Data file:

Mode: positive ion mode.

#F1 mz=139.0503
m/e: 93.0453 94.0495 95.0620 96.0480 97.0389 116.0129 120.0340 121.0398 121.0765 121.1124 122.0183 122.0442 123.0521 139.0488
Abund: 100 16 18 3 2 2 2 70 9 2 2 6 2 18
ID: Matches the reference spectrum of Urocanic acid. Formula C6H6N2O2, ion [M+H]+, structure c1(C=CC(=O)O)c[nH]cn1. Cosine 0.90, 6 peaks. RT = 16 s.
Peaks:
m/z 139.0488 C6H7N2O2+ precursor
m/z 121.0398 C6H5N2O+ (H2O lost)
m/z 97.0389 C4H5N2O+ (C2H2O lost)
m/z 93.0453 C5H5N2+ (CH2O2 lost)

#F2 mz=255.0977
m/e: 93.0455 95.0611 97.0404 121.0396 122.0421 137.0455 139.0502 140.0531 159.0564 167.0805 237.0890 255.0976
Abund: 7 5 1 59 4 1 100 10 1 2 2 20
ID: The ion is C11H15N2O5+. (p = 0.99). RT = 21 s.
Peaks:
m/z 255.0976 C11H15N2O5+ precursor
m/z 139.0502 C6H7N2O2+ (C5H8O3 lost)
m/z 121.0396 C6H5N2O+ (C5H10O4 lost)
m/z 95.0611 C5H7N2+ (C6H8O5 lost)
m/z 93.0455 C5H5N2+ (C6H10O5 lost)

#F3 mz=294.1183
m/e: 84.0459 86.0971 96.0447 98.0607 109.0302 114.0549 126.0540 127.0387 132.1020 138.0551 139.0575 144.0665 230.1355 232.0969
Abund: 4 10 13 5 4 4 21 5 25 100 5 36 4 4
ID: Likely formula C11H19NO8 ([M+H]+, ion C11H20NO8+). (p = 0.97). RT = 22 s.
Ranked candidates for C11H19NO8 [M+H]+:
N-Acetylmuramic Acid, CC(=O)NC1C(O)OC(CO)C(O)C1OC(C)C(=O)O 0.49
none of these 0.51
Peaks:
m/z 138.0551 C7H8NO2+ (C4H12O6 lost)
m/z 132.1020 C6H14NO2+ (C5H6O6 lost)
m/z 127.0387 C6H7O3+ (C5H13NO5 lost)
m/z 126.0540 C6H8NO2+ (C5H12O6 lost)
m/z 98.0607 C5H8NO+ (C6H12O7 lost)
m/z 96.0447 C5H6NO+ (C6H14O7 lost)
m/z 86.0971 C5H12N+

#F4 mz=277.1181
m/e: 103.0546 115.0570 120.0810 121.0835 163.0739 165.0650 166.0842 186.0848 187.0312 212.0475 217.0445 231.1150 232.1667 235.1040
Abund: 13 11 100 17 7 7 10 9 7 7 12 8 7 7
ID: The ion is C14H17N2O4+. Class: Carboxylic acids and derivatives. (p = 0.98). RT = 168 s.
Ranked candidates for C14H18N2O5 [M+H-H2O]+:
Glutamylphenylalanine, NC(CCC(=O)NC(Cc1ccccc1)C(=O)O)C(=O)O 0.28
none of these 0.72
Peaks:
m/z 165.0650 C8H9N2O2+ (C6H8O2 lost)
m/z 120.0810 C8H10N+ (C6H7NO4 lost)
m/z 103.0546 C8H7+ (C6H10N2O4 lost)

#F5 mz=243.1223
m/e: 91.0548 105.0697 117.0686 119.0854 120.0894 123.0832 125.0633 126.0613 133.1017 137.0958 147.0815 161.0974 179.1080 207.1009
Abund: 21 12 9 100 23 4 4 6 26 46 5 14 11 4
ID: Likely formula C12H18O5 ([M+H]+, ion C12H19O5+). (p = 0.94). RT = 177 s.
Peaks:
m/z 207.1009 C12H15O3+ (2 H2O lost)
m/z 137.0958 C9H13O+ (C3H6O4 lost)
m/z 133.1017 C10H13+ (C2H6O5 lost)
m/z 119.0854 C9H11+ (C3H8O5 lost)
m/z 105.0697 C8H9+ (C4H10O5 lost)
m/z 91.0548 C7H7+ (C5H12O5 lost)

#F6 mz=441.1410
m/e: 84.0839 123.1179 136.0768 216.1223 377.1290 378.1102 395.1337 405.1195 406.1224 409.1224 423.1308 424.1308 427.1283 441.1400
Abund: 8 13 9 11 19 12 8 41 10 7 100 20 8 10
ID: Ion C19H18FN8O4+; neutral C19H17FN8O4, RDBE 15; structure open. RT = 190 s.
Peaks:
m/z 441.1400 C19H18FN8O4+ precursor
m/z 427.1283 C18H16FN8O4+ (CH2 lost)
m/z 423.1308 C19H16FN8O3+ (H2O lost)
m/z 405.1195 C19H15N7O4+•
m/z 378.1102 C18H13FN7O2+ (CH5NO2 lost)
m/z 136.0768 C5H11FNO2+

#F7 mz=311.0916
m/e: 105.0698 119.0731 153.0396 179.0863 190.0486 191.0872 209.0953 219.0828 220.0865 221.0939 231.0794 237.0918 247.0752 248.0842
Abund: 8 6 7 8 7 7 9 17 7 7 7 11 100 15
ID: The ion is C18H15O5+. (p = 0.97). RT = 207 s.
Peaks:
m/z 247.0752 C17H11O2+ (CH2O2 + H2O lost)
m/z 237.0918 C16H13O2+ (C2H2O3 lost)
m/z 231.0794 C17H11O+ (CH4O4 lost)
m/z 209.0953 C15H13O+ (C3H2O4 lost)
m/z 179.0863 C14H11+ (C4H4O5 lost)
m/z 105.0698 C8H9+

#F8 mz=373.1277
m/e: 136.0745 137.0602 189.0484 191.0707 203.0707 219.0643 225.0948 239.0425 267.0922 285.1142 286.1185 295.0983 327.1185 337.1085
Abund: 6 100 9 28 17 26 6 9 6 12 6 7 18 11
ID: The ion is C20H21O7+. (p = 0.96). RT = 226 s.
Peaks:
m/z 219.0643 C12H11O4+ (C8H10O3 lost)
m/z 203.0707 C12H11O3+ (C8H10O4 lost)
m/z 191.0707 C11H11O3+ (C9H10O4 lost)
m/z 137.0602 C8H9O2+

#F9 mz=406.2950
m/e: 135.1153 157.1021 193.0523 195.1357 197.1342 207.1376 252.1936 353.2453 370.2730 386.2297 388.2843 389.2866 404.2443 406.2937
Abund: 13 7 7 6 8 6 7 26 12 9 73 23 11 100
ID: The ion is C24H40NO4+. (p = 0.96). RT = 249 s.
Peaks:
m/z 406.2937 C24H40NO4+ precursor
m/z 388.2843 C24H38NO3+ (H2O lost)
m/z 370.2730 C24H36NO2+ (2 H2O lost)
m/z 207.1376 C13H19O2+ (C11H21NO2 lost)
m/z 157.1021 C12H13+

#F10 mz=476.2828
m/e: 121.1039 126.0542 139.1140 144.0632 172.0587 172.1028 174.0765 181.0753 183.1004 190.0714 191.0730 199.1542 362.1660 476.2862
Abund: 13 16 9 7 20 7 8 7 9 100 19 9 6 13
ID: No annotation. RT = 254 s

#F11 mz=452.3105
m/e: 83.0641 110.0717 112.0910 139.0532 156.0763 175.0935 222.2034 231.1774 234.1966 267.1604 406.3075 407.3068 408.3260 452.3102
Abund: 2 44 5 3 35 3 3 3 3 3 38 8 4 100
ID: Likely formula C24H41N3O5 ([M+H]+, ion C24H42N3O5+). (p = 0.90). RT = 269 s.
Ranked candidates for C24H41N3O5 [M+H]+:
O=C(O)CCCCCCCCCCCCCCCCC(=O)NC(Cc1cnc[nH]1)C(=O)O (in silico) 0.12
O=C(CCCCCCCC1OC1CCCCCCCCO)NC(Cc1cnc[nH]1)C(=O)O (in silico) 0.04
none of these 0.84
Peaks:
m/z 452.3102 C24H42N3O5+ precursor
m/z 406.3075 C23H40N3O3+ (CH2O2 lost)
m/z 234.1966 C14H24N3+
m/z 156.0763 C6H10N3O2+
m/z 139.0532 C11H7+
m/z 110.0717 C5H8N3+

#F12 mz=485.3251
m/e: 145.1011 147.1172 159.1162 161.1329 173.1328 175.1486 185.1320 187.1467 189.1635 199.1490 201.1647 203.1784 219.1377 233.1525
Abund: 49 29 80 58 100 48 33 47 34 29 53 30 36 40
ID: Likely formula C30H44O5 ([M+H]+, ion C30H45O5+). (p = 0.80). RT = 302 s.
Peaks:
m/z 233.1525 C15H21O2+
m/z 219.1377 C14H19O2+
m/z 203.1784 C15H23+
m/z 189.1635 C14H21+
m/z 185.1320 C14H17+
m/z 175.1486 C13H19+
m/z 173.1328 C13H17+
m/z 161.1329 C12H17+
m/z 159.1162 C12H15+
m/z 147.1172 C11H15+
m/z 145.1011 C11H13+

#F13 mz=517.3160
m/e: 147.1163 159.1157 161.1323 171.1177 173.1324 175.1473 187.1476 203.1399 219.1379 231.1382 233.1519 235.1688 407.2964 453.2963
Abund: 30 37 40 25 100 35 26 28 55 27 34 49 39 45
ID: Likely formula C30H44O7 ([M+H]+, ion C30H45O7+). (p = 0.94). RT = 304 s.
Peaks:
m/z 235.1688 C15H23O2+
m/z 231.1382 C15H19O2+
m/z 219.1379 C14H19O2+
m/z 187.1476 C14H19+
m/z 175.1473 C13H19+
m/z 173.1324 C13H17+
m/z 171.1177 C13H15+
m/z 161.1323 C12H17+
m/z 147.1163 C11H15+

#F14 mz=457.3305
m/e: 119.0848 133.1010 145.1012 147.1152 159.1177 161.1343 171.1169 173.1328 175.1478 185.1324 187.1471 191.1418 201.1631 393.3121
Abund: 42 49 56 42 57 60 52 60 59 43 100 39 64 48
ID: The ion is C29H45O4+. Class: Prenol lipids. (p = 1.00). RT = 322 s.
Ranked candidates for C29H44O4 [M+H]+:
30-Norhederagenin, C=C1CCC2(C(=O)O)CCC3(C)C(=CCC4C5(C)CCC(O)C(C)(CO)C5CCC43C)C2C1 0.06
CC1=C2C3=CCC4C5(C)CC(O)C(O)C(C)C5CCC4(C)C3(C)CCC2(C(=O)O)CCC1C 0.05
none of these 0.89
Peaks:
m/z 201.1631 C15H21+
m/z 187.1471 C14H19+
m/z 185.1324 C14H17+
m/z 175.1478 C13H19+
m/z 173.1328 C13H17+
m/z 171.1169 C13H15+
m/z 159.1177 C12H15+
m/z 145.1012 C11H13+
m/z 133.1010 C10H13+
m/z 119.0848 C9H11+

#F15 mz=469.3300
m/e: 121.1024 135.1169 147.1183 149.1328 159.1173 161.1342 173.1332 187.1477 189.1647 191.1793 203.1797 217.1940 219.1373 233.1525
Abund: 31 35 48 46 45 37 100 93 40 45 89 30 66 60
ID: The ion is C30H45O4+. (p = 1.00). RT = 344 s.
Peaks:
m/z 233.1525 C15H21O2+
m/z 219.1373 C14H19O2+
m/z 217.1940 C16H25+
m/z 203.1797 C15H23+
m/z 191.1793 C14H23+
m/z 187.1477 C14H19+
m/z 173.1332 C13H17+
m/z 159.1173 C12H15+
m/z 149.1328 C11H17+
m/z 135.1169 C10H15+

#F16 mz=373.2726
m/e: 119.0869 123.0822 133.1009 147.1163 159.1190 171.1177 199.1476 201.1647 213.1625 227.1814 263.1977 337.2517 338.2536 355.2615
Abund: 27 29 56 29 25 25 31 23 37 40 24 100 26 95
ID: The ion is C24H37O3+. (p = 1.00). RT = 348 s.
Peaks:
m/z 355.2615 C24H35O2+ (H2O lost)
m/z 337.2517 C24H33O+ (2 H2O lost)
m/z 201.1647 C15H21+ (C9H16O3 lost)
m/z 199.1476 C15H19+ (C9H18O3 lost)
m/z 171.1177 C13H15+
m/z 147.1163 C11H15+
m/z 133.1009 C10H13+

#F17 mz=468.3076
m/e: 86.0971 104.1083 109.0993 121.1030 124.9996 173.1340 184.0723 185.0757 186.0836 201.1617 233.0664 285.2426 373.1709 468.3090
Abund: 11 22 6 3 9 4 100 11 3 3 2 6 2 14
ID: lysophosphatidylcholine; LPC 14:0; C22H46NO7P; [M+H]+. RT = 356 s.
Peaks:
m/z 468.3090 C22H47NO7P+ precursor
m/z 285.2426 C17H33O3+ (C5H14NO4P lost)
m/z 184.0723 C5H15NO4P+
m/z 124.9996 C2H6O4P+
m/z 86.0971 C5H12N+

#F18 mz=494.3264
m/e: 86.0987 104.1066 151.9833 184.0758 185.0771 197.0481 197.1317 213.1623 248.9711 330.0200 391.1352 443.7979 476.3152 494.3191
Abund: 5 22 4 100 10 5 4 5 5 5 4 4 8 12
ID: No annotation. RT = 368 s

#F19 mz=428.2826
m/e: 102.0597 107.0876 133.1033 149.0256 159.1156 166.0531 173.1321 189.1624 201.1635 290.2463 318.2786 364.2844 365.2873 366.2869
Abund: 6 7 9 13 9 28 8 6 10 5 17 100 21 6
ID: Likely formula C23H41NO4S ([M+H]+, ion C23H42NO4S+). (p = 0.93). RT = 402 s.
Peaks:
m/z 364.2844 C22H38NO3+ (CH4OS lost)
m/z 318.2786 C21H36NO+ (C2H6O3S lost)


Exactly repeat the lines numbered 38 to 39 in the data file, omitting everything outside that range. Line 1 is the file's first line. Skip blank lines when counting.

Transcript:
Abund: 13 11 100 17 7 7 10 9 7 7 12 8 7 7
ID: The ion is C14H17N2O4+. Class: Carboxylic acids and derivatives. (p = 0.98). RT = 168 s.